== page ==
'Somewhere in Israel' on Monday (12 February), the Israeli Defence Force put a newly developed tank through its paces for the benefit of newsman.
SV Tank towards & past camera
SV Tank up ramp
SV Tank down incline
SV Reporters round tank (2 shots)
SCU Machine-gun tested
SV PAN ALONG Gun
SV Tank turns & away
Initials ESP/0145 ESP/0156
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Background: 'Somewhere in Israel' on Monday (12 February), the Israeli Defence Force put a newly developed tank through its paces for the benefit of newsman.
The tank is basically an improved version of the British 'Centurion Mark Five'. The Centurion was first produced in the 1950's - its engine in the 1930's. Conditions in Israel are very different from those for which the 'Centurion' was first designed. This factor, together with developments in modern warfare, have necessitated a complete updating of the original design.
The desert conditions of Israel mean that tanks have to go long distances in high temperatures. Engine-cooling has been changed from water to air and improved. Fuel tanks have been enlarged and the effective range doubled. A new engine provides an extra 100 horsepower to tackle the rough mountain areas. Steering and braking are more efficient.
The 'Upgraded Centurion' has already seen service with the Armoured Corps of the Israeli defence Force during recent operations against Syria and Lebanon.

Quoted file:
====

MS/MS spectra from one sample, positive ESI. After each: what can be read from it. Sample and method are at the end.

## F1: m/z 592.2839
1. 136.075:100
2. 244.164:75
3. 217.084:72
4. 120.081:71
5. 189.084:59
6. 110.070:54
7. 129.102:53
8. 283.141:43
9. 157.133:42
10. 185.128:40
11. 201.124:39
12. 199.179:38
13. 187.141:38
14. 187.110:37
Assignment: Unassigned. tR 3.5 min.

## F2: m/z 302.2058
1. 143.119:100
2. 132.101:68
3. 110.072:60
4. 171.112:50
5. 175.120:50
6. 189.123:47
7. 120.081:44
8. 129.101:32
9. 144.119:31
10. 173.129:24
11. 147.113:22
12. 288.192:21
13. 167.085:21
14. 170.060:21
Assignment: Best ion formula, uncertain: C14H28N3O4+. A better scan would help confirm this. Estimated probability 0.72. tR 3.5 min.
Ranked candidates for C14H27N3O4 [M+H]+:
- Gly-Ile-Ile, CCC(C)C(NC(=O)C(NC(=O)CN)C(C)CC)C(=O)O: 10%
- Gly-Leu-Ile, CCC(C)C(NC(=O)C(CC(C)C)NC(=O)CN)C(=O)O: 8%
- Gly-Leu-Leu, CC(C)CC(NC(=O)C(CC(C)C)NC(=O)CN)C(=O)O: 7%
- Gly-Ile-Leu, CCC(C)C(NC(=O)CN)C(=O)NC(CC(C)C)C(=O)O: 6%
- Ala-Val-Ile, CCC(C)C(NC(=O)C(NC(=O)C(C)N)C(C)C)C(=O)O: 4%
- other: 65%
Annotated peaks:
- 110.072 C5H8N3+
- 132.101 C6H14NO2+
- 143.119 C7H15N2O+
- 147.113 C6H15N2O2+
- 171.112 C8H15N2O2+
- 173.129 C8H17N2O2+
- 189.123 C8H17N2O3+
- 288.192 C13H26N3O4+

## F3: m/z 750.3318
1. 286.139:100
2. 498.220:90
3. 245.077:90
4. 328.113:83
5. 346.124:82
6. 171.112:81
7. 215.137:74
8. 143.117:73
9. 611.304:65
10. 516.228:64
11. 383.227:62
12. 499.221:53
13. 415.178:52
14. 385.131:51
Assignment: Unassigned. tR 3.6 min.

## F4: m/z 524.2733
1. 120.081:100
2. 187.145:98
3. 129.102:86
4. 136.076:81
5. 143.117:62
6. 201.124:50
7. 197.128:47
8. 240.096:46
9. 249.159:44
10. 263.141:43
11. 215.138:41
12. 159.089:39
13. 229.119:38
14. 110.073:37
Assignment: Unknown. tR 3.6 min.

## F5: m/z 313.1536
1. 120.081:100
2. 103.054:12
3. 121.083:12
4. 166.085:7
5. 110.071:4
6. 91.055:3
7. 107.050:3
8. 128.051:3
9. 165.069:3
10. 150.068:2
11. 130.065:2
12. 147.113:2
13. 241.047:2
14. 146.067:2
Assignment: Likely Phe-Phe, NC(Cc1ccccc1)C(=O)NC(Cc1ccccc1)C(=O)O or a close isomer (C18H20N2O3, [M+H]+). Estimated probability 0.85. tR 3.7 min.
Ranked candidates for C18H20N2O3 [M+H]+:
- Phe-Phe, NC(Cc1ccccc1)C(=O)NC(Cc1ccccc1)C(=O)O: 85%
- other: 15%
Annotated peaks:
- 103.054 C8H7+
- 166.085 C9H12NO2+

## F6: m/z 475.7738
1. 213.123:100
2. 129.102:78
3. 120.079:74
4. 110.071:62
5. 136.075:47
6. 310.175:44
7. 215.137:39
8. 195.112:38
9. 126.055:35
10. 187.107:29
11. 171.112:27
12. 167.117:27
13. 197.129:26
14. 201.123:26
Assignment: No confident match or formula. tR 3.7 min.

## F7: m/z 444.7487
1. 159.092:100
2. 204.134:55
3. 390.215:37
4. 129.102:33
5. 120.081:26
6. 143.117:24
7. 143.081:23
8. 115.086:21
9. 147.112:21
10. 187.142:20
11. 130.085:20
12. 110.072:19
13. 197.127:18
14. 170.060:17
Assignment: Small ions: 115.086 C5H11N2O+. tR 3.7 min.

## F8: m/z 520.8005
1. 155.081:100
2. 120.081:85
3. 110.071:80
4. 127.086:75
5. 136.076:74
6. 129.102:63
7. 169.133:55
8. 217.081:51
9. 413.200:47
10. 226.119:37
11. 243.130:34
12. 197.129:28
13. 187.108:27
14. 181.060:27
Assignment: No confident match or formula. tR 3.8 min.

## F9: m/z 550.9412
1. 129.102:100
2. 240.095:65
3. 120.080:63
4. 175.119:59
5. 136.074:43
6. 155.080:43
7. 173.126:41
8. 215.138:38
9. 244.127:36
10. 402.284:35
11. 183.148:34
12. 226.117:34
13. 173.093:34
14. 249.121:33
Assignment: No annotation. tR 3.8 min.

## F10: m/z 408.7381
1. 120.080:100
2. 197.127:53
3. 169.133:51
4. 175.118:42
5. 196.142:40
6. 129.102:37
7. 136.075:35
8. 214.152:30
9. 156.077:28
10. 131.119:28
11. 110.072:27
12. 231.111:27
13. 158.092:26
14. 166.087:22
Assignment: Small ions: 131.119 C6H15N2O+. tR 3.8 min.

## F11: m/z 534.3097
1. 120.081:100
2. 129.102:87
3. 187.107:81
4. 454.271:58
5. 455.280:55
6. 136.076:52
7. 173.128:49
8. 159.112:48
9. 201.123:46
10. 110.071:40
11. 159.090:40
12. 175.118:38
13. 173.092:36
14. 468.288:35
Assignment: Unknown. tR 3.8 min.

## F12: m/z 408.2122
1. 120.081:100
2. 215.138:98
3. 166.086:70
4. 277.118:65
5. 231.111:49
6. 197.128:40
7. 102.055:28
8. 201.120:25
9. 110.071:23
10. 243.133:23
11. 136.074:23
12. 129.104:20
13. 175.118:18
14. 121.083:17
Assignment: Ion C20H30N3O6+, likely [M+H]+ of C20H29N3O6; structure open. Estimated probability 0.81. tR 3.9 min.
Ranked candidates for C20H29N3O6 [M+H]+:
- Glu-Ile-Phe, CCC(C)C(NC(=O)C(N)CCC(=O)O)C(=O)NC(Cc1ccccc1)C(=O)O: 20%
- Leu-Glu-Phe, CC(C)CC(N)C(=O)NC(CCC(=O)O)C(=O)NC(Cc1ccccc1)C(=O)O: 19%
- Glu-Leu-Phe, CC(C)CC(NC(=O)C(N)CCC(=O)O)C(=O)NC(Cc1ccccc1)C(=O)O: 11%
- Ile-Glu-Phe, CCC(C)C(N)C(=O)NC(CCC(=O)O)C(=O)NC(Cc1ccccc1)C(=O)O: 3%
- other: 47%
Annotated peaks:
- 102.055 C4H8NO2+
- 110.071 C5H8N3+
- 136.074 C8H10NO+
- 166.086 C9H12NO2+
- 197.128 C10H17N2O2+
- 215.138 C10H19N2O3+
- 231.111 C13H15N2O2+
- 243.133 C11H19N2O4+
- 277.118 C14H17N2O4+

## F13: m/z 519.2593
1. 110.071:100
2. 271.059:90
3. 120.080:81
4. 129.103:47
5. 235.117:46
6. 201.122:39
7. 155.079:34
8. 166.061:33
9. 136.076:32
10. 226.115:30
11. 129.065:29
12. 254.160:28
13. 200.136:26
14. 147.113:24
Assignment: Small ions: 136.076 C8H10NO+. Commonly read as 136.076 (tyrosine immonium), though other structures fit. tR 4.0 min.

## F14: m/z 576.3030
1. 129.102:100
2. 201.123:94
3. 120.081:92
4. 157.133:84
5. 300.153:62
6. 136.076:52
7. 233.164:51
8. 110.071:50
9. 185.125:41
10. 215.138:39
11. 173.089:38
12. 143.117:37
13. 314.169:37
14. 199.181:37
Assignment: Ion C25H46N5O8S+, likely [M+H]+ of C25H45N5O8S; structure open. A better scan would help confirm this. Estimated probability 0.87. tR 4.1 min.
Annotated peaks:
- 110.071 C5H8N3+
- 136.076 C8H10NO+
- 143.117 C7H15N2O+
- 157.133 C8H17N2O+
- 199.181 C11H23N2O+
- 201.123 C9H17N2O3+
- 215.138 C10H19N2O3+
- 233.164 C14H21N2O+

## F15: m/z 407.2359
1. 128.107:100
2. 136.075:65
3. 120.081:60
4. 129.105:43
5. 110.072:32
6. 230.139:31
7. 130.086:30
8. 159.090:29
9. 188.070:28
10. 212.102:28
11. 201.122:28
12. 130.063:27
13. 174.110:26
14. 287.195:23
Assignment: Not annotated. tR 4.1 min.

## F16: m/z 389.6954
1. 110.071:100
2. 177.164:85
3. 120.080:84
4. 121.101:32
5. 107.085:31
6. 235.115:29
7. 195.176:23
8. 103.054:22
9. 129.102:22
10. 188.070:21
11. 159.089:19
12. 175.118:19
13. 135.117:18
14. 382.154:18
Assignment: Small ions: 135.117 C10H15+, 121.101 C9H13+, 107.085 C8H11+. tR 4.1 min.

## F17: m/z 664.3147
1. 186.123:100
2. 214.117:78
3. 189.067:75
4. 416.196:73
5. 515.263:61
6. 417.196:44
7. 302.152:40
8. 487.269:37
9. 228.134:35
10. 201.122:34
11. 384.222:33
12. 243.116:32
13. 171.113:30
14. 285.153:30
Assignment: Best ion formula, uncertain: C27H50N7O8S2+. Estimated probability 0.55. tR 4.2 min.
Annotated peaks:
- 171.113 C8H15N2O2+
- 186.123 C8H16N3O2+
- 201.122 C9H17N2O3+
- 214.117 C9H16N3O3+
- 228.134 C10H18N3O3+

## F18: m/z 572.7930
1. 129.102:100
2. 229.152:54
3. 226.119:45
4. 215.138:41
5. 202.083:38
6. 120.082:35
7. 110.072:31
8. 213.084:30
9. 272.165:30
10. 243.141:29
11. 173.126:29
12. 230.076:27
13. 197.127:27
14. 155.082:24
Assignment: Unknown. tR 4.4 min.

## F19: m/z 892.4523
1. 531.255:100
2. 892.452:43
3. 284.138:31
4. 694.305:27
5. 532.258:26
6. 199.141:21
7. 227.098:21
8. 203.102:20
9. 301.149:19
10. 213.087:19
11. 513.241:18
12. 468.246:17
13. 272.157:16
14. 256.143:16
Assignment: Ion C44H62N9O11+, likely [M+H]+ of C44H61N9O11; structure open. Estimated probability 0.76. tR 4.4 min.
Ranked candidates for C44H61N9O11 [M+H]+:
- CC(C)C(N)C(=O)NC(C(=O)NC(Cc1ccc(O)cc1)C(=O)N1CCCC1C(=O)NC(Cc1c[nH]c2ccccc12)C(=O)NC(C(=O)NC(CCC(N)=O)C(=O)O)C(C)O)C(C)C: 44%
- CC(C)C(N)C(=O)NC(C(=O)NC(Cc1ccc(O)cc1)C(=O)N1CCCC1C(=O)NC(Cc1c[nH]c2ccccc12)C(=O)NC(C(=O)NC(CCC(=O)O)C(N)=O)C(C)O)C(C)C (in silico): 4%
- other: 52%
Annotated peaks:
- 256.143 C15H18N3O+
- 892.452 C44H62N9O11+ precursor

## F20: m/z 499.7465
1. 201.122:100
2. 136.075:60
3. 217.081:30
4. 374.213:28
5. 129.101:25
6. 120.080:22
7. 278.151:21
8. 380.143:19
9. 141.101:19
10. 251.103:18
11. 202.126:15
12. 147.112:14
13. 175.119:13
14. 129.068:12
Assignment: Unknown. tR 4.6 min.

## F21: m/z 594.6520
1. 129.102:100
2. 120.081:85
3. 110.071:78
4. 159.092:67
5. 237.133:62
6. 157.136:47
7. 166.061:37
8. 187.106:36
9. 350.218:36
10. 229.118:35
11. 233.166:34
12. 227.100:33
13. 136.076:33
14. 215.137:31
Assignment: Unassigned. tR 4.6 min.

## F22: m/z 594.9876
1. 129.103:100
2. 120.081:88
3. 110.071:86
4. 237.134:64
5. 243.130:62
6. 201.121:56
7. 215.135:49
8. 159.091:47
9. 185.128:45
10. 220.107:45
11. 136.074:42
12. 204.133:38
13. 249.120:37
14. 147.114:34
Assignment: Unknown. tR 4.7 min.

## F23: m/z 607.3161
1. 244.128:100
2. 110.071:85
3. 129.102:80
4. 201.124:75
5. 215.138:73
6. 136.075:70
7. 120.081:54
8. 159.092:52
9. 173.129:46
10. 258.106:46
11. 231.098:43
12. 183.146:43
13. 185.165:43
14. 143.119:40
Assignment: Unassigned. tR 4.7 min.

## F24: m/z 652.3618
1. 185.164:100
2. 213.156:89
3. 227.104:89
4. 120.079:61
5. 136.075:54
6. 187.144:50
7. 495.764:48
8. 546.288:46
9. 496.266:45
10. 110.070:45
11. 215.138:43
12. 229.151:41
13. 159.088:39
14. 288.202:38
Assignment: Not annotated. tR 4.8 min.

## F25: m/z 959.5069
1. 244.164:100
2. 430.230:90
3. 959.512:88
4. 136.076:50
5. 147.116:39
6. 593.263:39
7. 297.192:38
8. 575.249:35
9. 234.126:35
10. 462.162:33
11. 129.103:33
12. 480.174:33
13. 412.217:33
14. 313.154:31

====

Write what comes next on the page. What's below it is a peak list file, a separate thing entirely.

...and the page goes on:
SYNOPSIS: The Israeli Defence Force put its latest tank through its paces at a testing-ground on Monday. The machine is to all appearances a British Centurion tank - but it has been developed and improved to such an extent that only the shell remains the same.
This test demonstrates the increased power of the new engine - and the improved brakes.
Performance like this is necessary for Israel's mountainous terrain - terrain very different from that for which the tank was originally intended.
The Israeli Ordnance Corps claim many other advantages over the original British model, which was first produced in the 1950's.
Armaments have been improved, as well as speed, steering and endurance. The old eighty-three millimetre main gun has been replaced by the modern English hundred-and-five millimetre weapon.